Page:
What is it about lions? Why do we human beings love them so much when they are among the most dangerous animals we could possibly encounter? I grew up watching Clarence, the Cross-Eyed Lion and Born Free, the first fiction, the second based on the truth, and reading The Lion, the Witch and the Wardrobe by CS Lewis, still very popular after 70 years. Nature shows on television featuring lions are among the most popular.
Lion statues are found all over the world from London to China, neither of which have ever been home to lions. Singapore means "Lion City" despite never being home to lions. 17,000 year old cave paintings in France depict lions.
Lion statue, China
Now Disney has released an even more successful 2019 remake of its huge 1994 musical hit, the Lion King with its story heavily based on Shakespeare's Hamlet, one of the few plays he wrote which contains no mention of any lions!
Of course, like Shakespeare, few of us have actually ever seen a lion, other than behind bars, glass or fences in a zoo or circus. Most have not seen one in the wild never mind a whole pride. But some of us have. So, if you or your kids are Lion King fans or just enthralled by lions, in general, why not tick off one from your bucket list and get up close and personal with real wild lions in their natural habitat.
Wild lions in Serengeti National Park, Tanzania
Africa is, of course, the only place to watch this king of animals at home, native populations elsewhere being extinct or very nearly so. So we are going to head to East Africa to find these magnificent beasts, but how do we find them? Simple. First, we need to find their food and they will follow. And their food is easy to find.
Like most people, I was brought up believing that the lion was "King of the Jungle". There's only one problem with that. Lions don't live in jungles but on open plains, grasslands and savannah, for the simple reason that that is where their prey lives. By preference, lions will eat ungulates, the hoofed animals. Depending on location, these can be wildebeest, zebra, Thompson's gazelle, giraffe, Cape buffalo etc. Most of the hunting is done by the females working in packs, but male lions do also hunt, more often alone. The average lioness needs an average 5 kg /11 lb of meat a day, whereas the larger males require 7 kg /15 lb. But this doesn't mean that they have to eat that amount every day. When they have a successful kill, they will gorge themselves, eating up to 30 kg / 66 lb at a sitting, then perhaps not eat for several days.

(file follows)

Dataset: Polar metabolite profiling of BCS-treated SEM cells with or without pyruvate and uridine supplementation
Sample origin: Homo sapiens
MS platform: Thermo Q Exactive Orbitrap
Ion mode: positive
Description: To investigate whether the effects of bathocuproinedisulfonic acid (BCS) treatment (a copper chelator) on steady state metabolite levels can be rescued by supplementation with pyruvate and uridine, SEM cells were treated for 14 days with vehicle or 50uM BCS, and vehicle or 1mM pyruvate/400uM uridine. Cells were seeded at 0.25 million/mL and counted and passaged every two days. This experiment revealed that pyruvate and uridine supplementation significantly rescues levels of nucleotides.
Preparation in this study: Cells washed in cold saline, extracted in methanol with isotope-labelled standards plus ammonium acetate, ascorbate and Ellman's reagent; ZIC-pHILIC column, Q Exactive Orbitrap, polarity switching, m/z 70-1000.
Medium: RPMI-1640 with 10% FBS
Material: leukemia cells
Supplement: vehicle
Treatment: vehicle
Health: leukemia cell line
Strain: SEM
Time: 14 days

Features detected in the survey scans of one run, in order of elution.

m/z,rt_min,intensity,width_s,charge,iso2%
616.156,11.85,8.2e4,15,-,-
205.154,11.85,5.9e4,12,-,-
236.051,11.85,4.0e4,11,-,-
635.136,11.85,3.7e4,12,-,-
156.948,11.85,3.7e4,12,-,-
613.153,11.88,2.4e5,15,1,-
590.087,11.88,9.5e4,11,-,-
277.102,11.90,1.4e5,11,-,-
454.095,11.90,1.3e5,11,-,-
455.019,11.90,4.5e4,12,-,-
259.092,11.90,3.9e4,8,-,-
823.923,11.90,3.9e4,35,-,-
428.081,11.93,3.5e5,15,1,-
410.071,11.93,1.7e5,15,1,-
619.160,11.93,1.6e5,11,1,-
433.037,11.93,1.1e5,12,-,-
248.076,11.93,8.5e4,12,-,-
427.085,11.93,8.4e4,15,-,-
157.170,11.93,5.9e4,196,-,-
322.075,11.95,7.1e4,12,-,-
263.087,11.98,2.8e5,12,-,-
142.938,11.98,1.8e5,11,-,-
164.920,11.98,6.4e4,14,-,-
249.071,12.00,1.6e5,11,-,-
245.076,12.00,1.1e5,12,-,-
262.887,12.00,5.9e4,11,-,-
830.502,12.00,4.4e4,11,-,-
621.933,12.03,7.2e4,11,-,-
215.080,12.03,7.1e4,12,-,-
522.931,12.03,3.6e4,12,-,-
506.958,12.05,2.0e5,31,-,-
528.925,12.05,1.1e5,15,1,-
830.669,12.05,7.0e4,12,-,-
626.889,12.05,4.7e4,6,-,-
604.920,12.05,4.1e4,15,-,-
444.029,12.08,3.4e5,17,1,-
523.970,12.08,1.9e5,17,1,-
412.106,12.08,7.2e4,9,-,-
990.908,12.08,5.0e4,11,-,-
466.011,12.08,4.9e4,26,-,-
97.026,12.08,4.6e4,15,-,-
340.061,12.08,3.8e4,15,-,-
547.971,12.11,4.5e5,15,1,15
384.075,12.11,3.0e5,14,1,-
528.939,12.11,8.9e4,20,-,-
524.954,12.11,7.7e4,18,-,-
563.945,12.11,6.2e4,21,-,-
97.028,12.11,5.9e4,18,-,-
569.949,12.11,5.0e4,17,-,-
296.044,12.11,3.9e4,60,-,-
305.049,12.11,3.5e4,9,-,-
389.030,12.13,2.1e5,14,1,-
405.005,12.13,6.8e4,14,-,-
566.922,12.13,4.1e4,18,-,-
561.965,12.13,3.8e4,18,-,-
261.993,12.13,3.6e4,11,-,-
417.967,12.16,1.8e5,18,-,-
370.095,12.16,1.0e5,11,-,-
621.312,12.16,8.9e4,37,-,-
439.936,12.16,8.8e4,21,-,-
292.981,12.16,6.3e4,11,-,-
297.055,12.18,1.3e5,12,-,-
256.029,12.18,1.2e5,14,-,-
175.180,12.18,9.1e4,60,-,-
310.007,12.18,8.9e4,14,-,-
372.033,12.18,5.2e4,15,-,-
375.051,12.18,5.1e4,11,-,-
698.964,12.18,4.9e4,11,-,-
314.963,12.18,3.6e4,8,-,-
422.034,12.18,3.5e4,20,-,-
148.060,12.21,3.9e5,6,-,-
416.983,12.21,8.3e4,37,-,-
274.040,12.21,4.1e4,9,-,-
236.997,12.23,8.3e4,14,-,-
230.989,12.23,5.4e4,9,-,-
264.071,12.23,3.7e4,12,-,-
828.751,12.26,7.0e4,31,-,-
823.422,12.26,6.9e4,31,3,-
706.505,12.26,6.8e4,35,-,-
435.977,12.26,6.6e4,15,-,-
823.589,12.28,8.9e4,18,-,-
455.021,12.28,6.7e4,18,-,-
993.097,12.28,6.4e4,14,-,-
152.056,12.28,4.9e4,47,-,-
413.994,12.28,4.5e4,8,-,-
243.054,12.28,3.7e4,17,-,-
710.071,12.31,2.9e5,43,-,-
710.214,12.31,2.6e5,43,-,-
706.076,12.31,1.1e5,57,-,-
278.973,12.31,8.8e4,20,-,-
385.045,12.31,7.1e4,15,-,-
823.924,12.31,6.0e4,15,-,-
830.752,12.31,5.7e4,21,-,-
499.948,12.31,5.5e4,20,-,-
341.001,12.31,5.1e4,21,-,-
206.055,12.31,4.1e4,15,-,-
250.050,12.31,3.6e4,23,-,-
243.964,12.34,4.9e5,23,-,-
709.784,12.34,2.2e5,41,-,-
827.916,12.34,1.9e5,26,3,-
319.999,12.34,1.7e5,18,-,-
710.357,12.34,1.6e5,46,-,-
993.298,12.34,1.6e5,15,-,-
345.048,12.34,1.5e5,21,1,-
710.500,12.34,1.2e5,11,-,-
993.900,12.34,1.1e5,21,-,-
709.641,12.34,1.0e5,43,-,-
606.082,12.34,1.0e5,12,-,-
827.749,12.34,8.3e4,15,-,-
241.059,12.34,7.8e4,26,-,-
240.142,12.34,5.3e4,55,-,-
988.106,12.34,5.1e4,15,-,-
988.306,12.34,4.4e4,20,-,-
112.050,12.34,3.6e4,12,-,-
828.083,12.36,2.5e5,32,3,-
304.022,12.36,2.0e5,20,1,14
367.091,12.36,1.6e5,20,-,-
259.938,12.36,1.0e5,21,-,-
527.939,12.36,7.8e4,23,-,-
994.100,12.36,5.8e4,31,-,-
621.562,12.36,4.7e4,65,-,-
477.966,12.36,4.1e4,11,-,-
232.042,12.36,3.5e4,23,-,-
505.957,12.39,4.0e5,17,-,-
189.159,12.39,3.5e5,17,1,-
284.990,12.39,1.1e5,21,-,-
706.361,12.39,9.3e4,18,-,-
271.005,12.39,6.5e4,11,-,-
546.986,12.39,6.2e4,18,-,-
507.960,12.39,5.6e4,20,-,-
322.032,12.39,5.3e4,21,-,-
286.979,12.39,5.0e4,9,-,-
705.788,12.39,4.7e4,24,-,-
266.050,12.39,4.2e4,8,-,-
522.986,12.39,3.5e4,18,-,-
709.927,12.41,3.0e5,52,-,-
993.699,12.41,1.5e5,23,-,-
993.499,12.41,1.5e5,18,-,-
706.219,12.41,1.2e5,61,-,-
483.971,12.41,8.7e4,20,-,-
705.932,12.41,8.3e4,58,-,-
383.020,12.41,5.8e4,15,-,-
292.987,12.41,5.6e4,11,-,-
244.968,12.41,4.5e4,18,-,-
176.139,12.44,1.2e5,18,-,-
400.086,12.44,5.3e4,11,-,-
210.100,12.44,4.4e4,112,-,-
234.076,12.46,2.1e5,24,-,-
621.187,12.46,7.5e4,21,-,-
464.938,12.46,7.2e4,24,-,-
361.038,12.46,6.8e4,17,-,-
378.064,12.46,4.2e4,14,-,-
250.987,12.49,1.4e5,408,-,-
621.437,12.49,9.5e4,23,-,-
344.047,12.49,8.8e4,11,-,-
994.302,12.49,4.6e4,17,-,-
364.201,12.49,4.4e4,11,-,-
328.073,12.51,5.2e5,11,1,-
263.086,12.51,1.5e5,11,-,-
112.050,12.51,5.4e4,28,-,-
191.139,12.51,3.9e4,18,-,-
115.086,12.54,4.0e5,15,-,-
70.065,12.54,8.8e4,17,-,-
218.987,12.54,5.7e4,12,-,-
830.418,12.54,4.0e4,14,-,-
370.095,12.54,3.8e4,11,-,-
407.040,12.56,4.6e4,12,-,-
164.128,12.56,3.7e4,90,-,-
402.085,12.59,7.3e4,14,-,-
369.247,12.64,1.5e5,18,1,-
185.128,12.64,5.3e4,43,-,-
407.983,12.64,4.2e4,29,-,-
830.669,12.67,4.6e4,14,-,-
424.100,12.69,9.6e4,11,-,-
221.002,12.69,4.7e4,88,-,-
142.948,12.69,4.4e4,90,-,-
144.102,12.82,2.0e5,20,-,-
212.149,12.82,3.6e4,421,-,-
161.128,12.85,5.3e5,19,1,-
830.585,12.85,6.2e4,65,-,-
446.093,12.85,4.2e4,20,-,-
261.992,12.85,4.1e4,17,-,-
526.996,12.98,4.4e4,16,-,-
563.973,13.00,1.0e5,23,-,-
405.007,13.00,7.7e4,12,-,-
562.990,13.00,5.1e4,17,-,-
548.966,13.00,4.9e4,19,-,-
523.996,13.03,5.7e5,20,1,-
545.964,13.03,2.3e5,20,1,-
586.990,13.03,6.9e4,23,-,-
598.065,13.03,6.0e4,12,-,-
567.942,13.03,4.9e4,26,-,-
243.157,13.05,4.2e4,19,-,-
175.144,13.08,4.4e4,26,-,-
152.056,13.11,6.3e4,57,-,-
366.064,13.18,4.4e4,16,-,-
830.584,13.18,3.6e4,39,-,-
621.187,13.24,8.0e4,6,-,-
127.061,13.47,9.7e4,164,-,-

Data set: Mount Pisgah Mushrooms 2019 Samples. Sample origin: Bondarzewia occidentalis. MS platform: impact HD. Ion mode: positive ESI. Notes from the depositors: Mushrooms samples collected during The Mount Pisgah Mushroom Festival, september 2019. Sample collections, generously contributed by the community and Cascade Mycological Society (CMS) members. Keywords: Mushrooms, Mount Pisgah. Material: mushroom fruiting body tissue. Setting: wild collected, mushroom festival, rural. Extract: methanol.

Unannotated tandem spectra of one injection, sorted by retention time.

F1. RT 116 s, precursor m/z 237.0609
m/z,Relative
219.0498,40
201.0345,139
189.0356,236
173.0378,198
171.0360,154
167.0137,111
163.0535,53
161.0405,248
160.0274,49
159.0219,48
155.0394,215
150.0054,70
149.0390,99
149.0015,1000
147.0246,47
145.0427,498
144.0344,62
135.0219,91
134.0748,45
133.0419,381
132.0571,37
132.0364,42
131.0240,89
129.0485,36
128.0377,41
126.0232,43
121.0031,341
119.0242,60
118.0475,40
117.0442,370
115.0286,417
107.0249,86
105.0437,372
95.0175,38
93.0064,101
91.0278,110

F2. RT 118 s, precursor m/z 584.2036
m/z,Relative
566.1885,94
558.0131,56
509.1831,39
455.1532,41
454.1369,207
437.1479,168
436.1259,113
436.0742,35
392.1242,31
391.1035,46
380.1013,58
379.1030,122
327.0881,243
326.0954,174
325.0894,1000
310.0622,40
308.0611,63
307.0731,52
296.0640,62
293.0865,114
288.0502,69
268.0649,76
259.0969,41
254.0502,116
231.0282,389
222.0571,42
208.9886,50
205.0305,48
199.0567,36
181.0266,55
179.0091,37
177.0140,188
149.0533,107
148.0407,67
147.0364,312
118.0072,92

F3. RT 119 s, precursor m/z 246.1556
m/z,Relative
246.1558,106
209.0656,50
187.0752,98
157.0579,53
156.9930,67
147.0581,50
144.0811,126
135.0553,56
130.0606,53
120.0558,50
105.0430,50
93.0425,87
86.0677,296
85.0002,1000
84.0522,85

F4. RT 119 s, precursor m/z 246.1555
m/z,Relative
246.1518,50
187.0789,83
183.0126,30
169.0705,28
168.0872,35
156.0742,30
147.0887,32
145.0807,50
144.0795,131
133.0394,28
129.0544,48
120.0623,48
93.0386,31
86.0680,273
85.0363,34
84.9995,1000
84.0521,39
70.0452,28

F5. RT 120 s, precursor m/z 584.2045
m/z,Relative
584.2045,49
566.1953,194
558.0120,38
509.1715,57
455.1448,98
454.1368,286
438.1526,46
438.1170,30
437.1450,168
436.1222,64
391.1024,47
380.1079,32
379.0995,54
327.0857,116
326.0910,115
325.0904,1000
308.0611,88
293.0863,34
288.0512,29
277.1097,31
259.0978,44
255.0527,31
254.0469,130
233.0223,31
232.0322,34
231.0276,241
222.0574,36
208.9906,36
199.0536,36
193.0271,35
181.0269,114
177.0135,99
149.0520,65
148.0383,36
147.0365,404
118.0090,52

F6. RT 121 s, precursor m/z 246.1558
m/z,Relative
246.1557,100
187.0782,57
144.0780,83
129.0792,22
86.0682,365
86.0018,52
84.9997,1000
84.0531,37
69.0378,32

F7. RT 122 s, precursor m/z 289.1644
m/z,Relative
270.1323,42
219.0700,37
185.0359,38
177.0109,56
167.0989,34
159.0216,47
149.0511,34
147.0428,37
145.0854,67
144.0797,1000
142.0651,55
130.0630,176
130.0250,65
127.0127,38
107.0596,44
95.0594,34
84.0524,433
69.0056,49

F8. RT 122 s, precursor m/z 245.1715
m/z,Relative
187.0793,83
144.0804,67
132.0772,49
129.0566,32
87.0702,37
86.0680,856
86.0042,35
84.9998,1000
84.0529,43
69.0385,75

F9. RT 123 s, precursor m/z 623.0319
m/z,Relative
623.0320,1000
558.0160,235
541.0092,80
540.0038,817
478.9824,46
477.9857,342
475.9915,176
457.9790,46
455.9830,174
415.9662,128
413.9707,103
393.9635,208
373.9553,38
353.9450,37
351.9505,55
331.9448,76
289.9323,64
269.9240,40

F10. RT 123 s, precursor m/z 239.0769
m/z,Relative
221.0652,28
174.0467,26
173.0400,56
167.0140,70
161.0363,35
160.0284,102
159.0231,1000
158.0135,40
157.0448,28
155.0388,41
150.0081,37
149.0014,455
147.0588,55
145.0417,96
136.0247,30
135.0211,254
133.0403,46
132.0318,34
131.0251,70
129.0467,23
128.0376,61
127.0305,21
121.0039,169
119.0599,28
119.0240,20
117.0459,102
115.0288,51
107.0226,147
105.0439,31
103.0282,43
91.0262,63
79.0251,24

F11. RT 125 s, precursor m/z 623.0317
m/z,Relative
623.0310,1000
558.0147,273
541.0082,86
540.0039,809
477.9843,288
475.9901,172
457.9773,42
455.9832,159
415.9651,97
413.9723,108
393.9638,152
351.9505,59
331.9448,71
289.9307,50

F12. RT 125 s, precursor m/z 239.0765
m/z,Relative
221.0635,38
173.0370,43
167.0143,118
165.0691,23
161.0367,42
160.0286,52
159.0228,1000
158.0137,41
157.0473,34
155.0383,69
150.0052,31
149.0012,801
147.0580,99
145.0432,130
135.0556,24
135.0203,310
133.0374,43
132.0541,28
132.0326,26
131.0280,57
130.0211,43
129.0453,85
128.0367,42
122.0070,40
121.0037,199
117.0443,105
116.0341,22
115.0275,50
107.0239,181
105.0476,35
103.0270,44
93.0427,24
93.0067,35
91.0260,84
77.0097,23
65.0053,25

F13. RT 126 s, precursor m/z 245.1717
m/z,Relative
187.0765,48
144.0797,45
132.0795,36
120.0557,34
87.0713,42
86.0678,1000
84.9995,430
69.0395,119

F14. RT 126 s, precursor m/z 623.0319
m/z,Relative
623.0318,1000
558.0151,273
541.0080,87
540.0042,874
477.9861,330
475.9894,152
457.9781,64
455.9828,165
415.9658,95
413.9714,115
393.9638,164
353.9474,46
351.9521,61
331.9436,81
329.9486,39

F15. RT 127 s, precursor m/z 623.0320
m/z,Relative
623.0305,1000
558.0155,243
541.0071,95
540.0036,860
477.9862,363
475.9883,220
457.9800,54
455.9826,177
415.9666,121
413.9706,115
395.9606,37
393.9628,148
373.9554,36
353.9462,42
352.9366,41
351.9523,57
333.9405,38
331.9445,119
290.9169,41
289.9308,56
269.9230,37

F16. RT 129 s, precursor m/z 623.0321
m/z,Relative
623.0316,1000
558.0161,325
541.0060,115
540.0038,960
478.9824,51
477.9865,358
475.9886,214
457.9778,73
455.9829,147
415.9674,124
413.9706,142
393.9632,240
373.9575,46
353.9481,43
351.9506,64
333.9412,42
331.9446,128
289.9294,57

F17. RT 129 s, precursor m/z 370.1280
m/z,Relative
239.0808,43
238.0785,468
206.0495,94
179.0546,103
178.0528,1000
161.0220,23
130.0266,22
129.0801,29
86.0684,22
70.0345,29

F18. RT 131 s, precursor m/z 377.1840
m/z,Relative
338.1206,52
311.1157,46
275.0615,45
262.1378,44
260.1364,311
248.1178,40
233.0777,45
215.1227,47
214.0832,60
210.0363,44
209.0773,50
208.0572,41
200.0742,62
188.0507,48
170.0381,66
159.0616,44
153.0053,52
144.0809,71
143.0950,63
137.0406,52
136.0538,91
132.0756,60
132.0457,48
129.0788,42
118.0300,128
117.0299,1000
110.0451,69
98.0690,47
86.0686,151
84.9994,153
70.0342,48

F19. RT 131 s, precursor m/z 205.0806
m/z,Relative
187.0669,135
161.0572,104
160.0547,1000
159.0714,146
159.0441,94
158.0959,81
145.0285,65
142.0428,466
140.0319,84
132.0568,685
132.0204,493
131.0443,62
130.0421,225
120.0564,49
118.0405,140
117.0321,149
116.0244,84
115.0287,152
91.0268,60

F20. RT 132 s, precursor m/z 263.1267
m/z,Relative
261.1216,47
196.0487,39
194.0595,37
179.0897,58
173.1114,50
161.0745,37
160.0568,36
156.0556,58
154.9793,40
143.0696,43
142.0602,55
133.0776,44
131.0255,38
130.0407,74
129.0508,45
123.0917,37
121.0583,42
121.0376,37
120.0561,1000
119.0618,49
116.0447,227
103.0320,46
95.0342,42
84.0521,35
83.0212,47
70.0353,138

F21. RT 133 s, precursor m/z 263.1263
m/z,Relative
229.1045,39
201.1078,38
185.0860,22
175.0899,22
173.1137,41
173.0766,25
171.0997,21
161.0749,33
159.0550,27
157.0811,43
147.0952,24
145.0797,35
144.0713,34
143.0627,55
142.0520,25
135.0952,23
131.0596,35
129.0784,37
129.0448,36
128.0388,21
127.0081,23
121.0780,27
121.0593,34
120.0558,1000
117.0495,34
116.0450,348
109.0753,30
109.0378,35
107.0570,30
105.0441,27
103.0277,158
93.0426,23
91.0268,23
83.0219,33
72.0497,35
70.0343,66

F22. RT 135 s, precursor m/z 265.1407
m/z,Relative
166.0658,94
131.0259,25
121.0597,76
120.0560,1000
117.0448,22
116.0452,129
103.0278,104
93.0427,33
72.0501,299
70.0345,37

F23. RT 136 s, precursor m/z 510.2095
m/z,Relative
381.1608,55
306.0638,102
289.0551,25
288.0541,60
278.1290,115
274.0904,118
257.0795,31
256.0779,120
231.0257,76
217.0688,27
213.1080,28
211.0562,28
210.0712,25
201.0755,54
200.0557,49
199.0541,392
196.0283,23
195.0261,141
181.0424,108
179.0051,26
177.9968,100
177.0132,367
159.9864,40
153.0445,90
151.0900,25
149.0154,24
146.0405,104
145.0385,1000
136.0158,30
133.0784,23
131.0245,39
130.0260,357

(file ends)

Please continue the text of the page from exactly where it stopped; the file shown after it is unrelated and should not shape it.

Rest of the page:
The problem for the lions is that their prey eats grass and with millions of the animals occupying their habitat, the grass soon runs out and they have to move on in search of new supplies. The lions have no choice but to follow. This has lead to one of nature's most spectacular sights, as literally millions of animals migrate in a huge circle over the year, closely followed by the lions and other predators, including cheetahs, leopards, hyenas and jackals. The grasslands of Tanzania and Kenya are home to over two million wildebeest, 250,000 zebra, half a million gazelle and many other species.
Seeing the wildebeests migration in Maasai Mara, Kenya
Between January and March, the ungulates' calving season, they are to be found in the Serengeti in Tanzania, where at that time of year the grass is lush. In only a couple of weeks the wildebeest population increases by half a million new calves! The other ungulates are equally prolific. By May and the start of the dry season, what little grass that hasn't been eaten is beginning to dry out, so there is not enough food. Very sensibly, this huge crowd of animals decides to leave. The zebra head off first, travelling north-west, followed by the wildebeest, gazelle and everyone else, including of course the area's 3,000 lions.
After about a month in the north-west they then face their greatest danger. Their route to new pastures requires crossing two rivers - the Grumeti and Mara rivers, both teeming with crocodiles who know they are coming! By early July, the animals have no choice but to take their chances on getting themselves and their offspring across the rivers and safely into the Masai Mara in Kenya.
They throw themselves into the waters frantically struggling to make it across, hoping that there is safety in numbers. Many don't make it. It is estimated that 250,000 wildebeest die on the migration; some from exhaustion or hunger, but many are taken by the carnivores following them and the crocodile waiting for them. Fatalities among the other migrants are equally high.
Wildebeests Crossing Mara River
This river crossing, however gruesome, has become one of the most popular safari destinations in all of Africa. The sight of millions of animals braving the river, the crocodiles and the lions is truly awesome to see. It is brutally beautiful and somehow humbling to witness.